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Oxford Botanic Garden in early February


By AndrewR


Today I attended a course at Oxford Botanic Garden, and during the break for lunch, took the opportunity to take a quick look round.

I had seen this iris on the way in

Euphorbias come in all shapes and sizes. This one, euphorbia rigida, was planted on the top of the rock garden; the stone under it obviously holding some heat, and bringing it into flower

I planted ribes laurifolium in my own garden last year. I hope it does as well as this plant

Here is a close-up of the flowers

Even edgeworthia chrysantha was coming into bloom a month early

While this witch hazel was obviously happy

And this alstroemeria thought it was still summer

When there are not many flowers around, you tend to notice foliage more. I’m not a fan of buddleias, but the leaves of buddleia glomerata are distinctive

In a sheltered corner, the new shoots of photinia serrulata were starting to grow

I also liked the elongated leaves on this epimedium

Quillaja saponaria is a new plant to me. It’s a tree from central Chile, and the inner bark can be reduced to a powder and then mixed with water, when it forms a lather used as a substitute for soap

Of course, there were lots of snowdrops. This one looked especially vigorous

As well as specimen clumps, they were used to give colour in borders at this time of year. In the shade they are mixed with winter aconites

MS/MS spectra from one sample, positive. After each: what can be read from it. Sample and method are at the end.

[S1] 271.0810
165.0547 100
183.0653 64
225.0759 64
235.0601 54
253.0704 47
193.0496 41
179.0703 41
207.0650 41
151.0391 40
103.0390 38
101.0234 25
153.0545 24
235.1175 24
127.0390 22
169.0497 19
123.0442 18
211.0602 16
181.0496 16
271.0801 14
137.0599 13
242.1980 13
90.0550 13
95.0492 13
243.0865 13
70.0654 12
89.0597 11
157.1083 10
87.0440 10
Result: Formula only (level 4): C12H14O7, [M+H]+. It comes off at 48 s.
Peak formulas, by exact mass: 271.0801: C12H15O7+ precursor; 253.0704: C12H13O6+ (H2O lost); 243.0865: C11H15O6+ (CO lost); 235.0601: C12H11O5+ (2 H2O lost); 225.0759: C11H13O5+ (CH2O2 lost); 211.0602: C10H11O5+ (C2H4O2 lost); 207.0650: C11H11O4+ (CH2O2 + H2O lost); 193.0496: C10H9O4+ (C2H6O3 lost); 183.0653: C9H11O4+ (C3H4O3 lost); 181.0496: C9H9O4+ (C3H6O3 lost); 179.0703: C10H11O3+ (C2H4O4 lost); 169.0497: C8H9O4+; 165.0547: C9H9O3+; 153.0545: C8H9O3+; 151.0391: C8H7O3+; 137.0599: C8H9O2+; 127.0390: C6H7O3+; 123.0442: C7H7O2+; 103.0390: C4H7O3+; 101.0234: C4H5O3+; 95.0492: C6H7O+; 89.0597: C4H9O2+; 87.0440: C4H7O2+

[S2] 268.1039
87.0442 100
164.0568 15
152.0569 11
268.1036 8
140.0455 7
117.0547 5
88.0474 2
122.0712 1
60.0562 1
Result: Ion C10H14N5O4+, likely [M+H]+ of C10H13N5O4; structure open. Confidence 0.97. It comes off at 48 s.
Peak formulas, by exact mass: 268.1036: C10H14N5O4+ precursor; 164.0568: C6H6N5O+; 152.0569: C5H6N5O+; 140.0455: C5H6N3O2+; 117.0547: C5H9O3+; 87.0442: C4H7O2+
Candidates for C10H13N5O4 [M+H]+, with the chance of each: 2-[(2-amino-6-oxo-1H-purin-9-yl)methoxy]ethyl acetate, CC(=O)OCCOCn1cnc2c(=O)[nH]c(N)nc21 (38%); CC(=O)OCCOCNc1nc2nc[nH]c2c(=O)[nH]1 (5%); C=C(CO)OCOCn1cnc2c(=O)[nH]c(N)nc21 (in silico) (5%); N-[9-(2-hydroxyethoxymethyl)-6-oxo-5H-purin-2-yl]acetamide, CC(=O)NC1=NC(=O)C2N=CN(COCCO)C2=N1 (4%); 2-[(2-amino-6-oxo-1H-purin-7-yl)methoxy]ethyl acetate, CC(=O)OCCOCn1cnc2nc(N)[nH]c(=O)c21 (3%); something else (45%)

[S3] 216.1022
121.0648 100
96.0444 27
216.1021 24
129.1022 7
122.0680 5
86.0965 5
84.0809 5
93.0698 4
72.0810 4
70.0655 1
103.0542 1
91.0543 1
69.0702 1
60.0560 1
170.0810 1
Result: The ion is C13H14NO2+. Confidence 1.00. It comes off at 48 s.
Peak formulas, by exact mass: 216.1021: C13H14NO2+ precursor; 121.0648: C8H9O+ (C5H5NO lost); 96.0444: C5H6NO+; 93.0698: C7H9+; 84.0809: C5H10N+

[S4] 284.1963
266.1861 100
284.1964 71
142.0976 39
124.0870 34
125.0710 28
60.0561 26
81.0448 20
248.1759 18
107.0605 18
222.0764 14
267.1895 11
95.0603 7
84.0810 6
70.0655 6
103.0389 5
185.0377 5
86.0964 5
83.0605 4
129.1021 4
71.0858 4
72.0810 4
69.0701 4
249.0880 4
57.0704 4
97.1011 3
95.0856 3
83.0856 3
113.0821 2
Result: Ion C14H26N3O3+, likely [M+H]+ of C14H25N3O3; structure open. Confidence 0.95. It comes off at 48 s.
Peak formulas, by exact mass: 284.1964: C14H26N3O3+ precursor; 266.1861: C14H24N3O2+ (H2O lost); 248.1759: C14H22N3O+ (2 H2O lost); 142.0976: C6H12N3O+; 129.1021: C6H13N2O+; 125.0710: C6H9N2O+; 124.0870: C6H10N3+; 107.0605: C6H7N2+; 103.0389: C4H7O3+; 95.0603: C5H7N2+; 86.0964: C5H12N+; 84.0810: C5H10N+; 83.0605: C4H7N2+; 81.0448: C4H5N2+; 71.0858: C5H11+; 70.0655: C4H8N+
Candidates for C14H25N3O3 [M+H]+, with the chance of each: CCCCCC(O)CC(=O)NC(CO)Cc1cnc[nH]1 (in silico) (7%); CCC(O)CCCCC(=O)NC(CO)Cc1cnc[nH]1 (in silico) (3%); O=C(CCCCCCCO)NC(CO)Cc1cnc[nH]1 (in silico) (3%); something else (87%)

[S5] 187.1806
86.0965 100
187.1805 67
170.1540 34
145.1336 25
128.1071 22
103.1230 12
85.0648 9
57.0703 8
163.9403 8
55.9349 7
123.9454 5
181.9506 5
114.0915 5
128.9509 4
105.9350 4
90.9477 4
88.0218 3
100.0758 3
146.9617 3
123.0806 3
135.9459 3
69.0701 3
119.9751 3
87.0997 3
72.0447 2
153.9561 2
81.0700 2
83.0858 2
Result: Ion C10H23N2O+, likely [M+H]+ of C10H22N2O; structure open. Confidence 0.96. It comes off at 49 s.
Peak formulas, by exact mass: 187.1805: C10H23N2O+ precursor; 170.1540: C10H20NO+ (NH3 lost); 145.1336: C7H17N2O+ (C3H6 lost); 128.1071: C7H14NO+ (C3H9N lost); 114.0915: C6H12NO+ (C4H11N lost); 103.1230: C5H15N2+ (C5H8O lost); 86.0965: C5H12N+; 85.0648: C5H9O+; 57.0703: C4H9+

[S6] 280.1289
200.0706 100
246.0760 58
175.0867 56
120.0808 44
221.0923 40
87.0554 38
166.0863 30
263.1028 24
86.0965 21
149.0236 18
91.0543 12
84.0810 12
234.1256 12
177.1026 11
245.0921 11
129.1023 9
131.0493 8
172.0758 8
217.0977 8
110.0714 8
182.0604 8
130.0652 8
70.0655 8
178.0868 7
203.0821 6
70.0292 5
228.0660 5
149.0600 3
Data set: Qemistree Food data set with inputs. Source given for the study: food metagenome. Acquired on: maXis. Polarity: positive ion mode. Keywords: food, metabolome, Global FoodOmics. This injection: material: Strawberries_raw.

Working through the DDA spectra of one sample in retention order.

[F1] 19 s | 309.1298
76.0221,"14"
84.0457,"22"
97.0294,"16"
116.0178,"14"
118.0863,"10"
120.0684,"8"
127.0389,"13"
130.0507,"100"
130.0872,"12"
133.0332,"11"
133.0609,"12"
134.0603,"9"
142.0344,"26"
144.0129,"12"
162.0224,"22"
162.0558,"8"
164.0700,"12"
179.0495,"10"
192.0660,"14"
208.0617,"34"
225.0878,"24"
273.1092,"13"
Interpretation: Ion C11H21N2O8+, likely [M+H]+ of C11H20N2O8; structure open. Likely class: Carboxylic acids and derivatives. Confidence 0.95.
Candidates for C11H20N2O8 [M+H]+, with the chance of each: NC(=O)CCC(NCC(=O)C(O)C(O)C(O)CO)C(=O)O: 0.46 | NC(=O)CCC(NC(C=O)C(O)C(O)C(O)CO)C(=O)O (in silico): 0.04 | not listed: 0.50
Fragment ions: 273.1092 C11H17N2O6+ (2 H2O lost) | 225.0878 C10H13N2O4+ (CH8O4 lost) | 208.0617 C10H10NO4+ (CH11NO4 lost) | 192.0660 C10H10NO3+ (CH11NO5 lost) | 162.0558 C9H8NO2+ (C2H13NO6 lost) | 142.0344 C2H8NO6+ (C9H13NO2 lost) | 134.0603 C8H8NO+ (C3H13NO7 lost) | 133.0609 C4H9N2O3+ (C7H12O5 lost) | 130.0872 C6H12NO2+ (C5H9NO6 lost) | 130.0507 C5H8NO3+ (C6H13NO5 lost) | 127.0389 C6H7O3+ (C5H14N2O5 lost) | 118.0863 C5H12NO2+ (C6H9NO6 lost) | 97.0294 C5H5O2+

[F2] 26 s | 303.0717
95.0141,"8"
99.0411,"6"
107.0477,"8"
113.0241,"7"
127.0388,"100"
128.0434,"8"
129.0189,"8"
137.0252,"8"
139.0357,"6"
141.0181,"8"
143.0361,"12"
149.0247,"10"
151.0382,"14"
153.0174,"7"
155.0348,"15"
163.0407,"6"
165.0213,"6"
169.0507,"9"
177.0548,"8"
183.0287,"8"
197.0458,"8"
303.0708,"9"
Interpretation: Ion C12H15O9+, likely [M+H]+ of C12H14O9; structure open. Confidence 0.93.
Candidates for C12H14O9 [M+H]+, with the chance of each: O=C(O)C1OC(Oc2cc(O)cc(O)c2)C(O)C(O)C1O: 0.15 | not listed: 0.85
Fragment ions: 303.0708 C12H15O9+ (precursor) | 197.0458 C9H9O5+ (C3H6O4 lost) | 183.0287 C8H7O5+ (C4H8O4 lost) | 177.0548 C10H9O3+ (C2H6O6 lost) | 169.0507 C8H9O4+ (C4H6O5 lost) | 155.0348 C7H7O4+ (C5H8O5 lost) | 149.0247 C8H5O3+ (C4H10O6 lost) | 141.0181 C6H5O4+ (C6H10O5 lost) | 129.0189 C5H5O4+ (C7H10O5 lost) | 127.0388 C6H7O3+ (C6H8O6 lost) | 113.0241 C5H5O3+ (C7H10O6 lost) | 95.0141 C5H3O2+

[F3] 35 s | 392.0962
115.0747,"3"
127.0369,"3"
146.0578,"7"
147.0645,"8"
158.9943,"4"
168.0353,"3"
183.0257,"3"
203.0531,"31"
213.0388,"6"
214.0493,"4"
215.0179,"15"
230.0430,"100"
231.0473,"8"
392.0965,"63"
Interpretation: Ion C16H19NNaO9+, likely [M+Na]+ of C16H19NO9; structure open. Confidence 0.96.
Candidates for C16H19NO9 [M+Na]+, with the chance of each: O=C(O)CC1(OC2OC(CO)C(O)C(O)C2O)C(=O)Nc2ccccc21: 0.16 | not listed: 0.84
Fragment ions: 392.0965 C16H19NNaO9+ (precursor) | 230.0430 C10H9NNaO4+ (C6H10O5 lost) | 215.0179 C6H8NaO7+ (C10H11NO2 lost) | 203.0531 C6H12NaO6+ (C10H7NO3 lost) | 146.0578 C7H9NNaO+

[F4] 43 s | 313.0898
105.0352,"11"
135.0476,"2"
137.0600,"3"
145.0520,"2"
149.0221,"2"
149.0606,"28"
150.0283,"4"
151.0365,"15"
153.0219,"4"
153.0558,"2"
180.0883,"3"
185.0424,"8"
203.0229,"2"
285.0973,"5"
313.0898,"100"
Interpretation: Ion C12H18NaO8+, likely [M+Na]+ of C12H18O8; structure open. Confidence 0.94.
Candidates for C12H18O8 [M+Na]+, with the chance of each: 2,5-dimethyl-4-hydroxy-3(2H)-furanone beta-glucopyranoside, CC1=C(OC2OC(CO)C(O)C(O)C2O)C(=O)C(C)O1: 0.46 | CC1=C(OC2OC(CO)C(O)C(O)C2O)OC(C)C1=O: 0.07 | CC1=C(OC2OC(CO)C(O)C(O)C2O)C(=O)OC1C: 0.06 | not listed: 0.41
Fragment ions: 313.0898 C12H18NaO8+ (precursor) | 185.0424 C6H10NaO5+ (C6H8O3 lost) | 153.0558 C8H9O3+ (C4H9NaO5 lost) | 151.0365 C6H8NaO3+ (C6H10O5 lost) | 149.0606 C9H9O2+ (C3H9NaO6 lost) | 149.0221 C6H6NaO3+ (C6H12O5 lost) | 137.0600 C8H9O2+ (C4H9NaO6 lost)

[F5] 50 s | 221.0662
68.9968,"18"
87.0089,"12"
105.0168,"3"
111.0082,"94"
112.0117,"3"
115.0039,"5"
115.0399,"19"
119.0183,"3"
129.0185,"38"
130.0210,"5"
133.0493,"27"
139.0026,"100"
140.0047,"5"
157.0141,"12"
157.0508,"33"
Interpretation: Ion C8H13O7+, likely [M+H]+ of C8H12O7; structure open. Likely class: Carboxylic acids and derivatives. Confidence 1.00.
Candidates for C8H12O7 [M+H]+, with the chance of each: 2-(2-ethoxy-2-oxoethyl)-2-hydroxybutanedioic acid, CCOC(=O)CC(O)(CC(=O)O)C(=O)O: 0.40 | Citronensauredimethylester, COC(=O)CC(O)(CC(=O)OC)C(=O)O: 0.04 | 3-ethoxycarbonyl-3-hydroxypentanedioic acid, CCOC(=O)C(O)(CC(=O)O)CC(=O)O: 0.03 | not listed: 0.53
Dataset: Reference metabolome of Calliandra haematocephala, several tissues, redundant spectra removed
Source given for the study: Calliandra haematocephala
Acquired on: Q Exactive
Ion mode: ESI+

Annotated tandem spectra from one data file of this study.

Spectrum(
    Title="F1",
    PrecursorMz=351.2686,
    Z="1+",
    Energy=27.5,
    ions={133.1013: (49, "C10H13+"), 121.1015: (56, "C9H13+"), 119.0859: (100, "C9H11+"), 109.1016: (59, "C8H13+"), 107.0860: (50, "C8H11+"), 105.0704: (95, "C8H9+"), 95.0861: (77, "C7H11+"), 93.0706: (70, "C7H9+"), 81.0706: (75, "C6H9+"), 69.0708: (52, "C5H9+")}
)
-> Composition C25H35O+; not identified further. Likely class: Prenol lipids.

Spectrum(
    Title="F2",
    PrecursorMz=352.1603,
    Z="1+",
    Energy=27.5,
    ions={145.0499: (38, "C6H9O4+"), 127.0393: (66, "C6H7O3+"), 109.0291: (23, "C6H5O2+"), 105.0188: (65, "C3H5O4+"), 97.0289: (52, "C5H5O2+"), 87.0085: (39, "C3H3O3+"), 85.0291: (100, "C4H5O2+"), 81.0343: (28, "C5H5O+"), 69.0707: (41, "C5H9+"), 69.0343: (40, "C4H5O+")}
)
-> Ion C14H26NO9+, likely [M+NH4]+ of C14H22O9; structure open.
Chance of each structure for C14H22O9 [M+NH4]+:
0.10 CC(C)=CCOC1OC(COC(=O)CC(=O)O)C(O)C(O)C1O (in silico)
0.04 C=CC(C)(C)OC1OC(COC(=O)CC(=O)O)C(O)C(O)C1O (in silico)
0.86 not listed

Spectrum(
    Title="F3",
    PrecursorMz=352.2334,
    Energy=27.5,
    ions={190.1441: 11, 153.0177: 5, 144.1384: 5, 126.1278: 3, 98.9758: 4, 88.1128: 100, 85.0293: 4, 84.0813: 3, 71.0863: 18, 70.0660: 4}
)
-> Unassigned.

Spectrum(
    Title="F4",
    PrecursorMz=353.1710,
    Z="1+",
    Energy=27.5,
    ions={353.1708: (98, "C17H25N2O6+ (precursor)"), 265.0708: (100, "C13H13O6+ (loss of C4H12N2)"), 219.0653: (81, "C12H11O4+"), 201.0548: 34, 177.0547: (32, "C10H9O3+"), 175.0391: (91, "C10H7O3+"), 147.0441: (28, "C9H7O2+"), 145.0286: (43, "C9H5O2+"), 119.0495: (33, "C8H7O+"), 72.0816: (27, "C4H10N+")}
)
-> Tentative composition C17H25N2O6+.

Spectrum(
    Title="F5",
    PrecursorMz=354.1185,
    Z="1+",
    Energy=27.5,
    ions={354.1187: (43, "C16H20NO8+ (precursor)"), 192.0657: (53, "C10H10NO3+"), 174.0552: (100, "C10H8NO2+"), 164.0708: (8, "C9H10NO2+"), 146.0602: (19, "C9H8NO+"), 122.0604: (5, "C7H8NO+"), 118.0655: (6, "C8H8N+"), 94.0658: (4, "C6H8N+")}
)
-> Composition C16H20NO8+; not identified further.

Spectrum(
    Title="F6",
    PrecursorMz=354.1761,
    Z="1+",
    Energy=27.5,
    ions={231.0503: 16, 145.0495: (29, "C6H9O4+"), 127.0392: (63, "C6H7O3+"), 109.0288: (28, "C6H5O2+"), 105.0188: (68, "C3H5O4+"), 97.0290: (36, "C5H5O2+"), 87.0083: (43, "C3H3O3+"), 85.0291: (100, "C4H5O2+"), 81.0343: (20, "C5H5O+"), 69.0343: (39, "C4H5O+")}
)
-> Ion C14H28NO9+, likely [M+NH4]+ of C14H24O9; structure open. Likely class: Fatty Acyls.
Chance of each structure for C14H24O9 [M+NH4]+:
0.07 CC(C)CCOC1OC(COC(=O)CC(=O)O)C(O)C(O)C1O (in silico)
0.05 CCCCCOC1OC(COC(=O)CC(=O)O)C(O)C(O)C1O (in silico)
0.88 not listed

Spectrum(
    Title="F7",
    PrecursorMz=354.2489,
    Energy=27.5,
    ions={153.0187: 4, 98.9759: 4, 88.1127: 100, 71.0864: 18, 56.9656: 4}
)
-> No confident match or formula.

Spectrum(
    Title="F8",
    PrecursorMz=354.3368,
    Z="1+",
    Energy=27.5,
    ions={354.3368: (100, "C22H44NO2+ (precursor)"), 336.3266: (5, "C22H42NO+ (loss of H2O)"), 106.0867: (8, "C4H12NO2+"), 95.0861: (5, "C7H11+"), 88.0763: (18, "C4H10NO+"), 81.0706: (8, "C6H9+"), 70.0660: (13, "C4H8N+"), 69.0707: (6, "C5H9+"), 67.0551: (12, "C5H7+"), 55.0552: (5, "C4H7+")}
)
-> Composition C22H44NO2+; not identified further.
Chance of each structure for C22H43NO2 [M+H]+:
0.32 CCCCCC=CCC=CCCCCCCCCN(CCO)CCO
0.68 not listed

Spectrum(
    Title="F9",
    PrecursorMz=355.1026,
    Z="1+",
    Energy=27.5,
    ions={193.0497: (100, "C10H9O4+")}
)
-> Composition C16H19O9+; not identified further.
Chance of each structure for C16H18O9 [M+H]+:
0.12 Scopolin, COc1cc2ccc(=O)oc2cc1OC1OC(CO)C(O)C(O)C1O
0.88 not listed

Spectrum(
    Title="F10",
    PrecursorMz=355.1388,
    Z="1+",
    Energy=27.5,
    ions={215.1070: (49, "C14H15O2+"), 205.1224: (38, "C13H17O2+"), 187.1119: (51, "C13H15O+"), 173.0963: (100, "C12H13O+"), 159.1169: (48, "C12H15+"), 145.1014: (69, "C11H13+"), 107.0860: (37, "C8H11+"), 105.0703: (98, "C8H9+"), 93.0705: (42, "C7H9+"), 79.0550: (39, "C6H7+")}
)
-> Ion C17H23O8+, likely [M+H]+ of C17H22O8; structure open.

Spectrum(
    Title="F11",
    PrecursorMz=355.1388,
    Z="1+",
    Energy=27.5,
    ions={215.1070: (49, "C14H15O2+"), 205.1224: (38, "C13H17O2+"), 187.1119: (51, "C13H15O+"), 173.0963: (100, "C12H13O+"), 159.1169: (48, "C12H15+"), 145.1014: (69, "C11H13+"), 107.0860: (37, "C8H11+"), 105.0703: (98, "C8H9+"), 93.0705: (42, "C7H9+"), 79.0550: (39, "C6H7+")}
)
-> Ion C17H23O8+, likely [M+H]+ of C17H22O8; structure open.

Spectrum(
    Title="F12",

And with crocuses in the sun

Then it was back out of the cold wind, and back to the course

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Some lovely plants there Andrew love the clusters of snowdrops too, hope you do well on your course.

8 Feb, 2014


The photo of the witch hazel is my favorite. Wonderful form.

8 Feb, 2014


Thanks, Andrew ..
interesting tour around the plants.
Did you enjoy the course ?

9 Feb, 2014


TT - I felt it was a little superficial. It only lasted six hours (including a lunch break), and would have been better spread over two days. But then that would have increased the cost enormously

9 Feb, 2014


Yes... the price is a definite factor in these 'educational' events ...

The Quillarja saponaria looks fascinating.. according to Wiki can grow to 20 metres high ...

You've taken some interesting pics to give you extra ideas for your own garden.

9 Feb, 2014


Great blog and Pics Andrew, and did I detect sunshine in your pics???

9 Feb, 2014


Very interesting. Just need more space and good soil.

9 Feb, 2014


An interesting blog Andrew and some unusual plants. I like the ribes laurifolium and the border with the snowdrops and aconitums is lovely.

9 Feb, 2014


Thankyou Andrew, it was good of you to share your stroll with us, the Witch Hazel and that border are a sight for sore eyes..........

9 Feb, 2014


Waddy - yes, the sun did put in a brief appearance, but the wind was biting. Not a day to linger outside :-(

9 Feb, 2014


what was your course about Andrew? I'd love to do these sort of things.

9 Feb, 2014


Loved those spring borders and the buddleia glomerata. These days they tend to cram too much into one day and I hate it when they spend too long on the bits I'm not interested in.....

10 Feb, 2014


Loved seeing the plants Andrew, such a treat.

16 Feb, 2014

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